Bestselling books the week of 10/16/14, according to IndieBound*

What's selling best at independent bookstores across America.


1. The Book With No Pictures, by B.J. Novak, Dial
2. Room on the Broom, by Julia Donaldson, Axel Scheffler (Illus.), Puffin
3. Goodnight Moon, by Margaret Wise Brown, Clement Hurd (Illus.), Harper
4. The Day the Crayons Quit, by Drew Daywalt, Oliver Jeffers (Illus.), Philomel
5. Llama Llama Trick or Treat, by Anna Dewdney, Viking Children's Books
6. Otis and the Scarecrow, by Loren Long, Philomel
7. Ladybug Girl and the Dress-Up Dilemma, by Jacky Davis, David Soman (Illus.), Dial
8. Happy Halloween, Ladybug Girl!, by David Soman, Jacky Davis, Grosset & Dunlap
9. Frozen (Little Golden Book), by Victoria Saxon, Grace Lee (Illus.), Random House/Disney
10. Pat the Bunny, by Dorothy Kunhardt, Golden
11. The Very Hungry Caterpillar, by Eric Carle, Putnam
12. Press Here, by Herve Tullet, Chronicle
13. Uni the Unicorn, by Amy Krouse Rosenthal, Random House
14. Where the Wild Things Are, by Maurice Sendak, Harper
15. A New Reindeer Friend, Random House/Disney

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Dear Reader,

About a year ago, I happened upon this statement about the Monitor in the Harvard Business Review – under the charming heading of “do things that don’t interest you”:

“Many things that end up” being meaningful, writes social scientist Joseph Grenny, “have come from conference workshops, articles, or online videos that began as a chore and ended with an insight. My work in Kenya, for example, was heavily influenced by a Christian Science Monitor article I had forced myself to read 10 years earlier. Sometimes, we call things ‘boring’ simply because they lie outside the box we are currently in.”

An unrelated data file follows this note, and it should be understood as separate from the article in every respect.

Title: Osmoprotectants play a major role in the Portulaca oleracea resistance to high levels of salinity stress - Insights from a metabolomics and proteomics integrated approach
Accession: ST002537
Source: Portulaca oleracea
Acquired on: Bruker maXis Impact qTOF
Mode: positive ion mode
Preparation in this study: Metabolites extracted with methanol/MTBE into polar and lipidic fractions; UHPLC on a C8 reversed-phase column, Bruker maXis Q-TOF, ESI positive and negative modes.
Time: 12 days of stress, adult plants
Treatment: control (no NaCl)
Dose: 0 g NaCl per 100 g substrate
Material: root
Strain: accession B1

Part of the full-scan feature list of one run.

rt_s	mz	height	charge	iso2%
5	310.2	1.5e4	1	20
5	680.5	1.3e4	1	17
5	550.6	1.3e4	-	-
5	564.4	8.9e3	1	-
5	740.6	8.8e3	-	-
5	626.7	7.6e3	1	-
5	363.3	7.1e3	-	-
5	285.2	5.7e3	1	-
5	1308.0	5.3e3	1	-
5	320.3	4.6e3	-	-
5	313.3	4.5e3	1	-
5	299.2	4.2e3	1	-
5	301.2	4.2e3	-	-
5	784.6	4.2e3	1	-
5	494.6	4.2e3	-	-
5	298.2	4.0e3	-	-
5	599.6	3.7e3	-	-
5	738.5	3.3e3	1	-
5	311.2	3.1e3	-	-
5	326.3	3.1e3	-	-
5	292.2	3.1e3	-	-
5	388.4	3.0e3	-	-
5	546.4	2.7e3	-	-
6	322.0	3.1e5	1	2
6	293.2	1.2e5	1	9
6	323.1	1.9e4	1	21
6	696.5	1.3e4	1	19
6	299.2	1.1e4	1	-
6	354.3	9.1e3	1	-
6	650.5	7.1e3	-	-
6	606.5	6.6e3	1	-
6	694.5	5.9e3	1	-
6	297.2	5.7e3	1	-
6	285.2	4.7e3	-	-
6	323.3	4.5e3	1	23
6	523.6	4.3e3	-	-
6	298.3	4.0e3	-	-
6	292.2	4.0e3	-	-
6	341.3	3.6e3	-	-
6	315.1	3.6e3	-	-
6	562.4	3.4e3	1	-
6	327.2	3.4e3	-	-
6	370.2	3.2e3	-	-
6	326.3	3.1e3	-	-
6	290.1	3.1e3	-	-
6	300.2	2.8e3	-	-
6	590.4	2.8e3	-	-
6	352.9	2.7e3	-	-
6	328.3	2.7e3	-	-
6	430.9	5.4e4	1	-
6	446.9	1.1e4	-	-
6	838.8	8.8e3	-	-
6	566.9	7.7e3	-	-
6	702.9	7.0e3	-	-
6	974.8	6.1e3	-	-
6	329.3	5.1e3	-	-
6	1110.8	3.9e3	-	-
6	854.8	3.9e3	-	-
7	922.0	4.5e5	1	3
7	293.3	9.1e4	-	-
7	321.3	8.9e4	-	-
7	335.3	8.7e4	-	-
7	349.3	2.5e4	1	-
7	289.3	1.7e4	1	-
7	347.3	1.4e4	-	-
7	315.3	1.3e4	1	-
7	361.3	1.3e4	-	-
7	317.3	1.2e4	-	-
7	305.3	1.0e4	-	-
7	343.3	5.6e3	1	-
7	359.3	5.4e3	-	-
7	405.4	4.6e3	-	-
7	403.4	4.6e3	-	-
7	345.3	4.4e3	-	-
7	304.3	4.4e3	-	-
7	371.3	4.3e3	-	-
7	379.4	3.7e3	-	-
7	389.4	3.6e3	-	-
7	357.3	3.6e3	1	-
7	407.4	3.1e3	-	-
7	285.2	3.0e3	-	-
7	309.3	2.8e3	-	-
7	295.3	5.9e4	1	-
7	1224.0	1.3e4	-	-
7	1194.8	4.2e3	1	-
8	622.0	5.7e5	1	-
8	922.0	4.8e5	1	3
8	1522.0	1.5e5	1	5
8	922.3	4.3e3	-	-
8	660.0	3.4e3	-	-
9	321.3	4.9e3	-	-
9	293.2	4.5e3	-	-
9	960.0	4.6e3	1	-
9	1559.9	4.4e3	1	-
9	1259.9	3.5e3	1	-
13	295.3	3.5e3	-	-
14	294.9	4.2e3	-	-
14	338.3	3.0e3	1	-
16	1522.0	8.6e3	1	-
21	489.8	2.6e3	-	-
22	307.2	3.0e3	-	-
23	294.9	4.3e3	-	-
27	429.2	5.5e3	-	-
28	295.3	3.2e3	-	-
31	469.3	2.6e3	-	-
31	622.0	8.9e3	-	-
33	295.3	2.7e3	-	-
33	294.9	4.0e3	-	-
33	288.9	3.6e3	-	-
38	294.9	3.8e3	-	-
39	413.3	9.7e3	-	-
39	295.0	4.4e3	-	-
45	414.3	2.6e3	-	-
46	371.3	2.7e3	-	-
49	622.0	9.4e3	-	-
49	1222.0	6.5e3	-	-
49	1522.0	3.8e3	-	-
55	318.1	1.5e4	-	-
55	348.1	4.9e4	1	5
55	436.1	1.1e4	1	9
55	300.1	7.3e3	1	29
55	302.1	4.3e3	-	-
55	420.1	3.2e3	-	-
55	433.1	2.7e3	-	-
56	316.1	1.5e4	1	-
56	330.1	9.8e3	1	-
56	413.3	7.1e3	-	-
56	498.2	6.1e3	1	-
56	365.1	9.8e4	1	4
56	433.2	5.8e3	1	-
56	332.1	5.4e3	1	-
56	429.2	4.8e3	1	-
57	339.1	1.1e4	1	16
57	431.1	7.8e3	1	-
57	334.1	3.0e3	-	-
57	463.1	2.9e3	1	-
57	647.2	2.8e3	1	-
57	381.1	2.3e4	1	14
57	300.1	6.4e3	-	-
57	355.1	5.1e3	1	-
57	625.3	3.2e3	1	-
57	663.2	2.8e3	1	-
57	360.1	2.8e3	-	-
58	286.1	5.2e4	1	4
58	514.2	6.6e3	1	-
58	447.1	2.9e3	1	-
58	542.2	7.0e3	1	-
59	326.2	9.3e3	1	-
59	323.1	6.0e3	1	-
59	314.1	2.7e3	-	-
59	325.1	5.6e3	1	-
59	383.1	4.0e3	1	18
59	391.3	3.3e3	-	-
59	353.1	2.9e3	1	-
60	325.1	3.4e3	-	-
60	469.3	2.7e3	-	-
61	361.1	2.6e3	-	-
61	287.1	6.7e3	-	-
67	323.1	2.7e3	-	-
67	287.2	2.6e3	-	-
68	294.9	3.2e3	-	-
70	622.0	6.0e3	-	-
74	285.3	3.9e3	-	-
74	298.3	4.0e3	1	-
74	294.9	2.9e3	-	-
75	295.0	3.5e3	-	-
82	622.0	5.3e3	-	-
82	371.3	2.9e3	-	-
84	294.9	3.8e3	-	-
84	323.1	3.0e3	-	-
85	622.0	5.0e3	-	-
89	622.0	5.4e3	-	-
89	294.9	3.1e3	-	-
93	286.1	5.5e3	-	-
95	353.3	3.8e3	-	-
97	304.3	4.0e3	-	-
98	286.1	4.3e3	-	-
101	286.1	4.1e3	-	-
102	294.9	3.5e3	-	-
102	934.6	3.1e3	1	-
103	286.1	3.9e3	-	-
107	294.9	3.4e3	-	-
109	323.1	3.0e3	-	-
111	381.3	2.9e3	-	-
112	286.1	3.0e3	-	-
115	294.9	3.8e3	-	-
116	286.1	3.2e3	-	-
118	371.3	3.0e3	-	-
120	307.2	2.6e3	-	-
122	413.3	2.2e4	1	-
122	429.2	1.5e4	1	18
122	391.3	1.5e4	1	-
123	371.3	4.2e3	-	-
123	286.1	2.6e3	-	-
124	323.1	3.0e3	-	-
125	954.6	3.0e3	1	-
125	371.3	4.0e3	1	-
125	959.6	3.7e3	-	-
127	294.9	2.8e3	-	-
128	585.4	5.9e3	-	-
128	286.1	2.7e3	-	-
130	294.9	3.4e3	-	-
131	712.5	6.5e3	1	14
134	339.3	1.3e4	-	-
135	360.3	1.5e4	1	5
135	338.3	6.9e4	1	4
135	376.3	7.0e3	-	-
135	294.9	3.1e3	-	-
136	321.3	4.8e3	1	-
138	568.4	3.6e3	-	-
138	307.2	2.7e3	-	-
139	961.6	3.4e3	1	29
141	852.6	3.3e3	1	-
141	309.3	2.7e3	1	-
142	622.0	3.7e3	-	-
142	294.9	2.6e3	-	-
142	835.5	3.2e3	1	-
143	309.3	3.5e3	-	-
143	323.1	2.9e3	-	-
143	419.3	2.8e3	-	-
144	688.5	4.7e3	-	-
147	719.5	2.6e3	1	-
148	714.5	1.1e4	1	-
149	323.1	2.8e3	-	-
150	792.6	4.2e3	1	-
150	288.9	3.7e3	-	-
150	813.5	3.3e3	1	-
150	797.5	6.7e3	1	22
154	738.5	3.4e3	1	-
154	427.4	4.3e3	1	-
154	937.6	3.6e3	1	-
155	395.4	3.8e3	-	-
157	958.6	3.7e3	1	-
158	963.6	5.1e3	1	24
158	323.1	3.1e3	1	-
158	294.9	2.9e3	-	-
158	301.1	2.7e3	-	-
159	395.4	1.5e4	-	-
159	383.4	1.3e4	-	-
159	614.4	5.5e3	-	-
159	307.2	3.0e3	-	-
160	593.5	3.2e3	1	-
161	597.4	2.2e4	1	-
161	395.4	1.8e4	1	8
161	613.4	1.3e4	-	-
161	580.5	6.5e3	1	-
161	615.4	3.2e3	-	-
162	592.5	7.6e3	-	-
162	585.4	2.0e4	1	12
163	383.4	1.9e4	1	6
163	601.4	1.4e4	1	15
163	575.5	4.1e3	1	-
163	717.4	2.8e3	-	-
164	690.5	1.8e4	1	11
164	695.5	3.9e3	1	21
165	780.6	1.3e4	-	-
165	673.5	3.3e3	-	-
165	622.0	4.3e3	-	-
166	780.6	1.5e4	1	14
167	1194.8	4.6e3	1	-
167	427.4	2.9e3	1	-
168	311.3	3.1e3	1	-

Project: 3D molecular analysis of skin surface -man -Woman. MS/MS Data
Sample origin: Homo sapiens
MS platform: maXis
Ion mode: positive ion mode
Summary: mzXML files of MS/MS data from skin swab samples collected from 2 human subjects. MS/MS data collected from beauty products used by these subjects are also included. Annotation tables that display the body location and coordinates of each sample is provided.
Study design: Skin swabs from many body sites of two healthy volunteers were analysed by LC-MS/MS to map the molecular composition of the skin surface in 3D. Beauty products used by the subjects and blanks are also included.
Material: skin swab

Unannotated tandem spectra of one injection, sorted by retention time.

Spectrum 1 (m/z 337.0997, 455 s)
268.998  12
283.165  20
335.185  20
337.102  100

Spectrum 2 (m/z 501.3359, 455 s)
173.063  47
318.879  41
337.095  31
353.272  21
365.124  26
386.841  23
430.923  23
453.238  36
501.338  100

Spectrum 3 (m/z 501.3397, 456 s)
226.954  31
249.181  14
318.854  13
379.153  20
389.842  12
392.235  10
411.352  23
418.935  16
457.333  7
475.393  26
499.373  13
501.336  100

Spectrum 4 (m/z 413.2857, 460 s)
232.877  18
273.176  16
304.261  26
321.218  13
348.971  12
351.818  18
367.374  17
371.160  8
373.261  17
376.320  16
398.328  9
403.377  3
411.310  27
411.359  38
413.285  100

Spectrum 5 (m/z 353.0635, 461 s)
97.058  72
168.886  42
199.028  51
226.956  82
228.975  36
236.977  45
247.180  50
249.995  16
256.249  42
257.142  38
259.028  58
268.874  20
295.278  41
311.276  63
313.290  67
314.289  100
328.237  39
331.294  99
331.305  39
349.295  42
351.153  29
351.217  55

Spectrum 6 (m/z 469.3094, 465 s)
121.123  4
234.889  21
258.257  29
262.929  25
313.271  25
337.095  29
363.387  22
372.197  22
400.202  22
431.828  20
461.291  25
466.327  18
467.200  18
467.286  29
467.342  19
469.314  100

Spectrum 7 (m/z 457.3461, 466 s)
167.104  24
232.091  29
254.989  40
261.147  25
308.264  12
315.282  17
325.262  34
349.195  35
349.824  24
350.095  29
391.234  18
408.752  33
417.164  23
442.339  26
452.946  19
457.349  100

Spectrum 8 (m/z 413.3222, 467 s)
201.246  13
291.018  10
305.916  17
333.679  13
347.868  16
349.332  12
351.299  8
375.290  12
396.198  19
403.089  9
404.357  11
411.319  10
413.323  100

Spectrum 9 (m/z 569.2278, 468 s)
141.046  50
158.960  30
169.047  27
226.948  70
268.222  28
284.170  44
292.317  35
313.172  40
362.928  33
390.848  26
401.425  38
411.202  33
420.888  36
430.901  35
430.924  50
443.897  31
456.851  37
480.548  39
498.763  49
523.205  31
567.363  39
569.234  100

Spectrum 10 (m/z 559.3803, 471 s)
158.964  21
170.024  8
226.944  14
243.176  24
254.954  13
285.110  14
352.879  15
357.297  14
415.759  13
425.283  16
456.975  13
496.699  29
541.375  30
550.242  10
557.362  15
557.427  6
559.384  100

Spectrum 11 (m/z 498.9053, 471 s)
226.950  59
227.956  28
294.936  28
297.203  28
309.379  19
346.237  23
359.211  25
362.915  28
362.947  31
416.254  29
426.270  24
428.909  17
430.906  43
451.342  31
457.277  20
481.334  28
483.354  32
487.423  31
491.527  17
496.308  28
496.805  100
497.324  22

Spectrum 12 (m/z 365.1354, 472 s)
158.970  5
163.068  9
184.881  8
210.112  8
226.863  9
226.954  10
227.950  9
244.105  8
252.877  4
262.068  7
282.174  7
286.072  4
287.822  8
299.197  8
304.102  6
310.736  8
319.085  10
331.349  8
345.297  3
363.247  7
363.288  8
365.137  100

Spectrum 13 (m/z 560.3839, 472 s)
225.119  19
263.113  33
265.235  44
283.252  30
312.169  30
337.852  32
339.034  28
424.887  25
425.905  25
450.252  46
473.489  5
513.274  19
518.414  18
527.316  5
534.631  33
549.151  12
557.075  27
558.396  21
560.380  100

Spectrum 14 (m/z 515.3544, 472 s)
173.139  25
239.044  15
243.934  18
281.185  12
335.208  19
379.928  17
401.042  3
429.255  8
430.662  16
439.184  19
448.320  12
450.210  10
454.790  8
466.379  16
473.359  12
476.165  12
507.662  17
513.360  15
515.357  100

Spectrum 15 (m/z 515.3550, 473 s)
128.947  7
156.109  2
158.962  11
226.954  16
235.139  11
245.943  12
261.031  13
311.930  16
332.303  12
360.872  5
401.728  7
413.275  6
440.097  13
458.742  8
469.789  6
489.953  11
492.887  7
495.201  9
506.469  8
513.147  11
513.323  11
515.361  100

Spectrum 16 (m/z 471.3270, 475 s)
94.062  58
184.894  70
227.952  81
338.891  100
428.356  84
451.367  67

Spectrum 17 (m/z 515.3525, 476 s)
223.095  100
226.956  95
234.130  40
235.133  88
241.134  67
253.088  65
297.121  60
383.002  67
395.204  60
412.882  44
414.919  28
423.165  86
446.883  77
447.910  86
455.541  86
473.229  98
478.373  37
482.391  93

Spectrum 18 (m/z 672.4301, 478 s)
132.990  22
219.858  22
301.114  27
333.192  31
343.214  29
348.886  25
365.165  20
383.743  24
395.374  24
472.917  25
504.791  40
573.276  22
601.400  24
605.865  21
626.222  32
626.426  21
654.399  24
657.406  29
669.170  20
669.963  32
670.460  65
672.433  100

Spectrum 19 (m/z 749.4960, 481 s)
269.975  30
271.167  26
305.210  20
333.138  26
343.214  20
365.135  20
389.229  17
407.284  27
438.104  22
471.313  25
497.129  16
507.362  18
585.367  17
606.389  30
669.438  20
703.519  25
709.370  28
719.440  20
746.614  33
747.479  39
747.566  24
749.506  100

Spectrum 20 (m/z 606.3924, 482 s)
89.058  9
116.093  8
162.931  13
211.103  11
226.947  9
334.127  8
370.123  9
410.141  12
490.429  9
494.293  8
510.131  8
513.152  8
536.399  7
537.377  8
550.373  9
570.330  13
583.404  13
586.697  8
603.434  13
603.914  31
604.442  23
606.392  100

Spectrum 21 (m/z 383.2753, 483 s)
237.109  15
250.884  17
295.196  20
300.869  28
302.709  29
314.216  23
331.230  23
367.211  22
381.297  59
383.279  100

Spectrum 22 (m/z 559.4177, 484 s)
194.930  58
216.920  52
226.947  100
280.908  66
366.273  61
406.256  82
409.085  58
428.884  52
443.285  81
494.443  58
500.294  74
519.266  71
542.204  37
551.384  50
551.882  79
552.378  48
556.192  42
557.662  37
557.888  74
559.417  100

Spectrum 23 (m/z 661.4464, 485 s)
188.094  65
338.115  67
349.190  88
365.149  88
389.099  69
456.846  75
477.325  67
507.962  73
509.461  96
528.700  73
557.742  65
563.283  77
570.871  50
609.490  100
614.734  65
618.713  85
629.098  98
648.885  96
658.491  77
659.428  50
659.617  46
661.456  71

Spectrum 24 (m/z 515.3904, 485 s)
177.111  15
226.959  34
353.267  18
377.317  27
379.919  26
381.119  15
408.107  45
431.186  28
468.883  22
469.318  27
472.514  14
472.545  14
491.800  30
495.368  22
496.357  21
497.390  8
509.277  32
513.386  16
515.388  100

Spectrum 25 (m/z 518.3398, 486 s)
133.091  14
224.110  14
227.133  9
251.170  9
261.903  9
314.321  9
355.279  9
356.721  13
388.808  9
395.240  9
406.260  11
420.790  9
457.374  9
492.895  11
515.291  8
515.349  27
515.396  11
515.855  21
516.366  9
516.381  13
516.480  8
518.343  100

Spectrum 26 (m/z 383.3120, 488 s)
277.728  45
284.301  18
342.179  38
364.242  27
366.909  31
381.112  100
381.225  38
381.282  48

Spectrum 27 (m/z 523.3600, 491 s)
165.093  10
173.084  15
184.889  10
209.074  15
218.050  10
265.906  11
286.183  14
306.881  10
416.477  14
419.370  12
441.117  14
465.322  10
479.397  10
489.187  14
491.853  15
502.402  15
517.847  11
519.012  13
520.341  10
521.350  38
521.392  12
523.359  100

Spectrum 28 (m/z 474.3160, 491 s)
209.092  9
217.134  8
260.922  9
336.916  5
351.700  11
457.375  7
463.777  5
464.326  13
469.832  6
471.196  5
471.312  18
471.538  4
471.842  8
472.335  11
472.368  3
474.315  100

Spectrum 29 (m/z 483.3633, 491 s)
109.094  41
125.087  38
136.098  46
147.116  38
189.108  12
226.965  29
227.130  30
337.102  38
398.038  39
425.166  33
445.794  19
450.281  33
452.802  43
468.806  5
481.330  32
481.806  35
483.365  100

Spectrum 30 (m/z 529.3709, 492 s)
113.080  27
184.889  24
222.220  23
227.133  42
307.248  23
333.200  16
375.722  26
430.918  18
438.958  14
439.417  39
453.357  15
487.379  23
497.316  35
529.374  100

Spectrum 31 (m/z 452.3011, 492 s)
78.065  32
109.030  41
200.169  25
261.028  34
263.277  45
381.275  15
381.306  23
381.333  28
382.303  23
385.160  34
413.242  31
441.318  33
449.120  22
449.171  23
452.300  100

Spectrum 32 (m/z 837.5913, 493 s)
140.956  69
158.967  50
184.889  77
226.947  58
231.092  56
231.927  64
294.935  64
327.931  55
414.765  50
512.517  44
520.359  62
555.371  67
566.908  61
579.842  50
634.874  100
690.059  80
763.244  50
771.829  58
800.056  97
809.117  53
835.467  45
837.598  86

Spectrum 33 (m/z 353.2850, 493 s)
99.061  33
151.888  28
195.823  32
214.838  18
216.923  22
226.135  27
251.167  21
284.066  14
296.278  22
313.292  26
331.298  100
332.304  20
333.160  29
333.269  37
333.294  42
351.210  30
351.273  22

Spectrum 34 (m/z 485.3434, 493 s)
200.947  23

If you were to come up with a punchline to a joke about the Monitor, that would probably be it. We’re seen as being global, fair, insightful, and perhaps a bit too earnest. We’re the bran muffin of journalism.

But you know what? We change lives. And I’m going to argue that we change lives precisely because we force open that too-small box that most human beings think they live in.

The Monitor is a peculiar little publication that’s hard for the world to figure out. We’re run by a church, but we’re not only for church members and we’re not about converting people. We’re known as being fair even as the world becomes as polarized as at any time since the newspaper’s founding in 1908.

We have a mission beyond circulation, we want to bridge divides. We’re about kicking down the door of thought everywhere and saying, “You are bigger and more capable than you realize. And we can prove it.”

If you’re looking for bran muffin journalism, you can subscribe to the Monitor for $15. You’ll get the Monitor Weekly magazine, the Monitor Daily email, and unlimited access to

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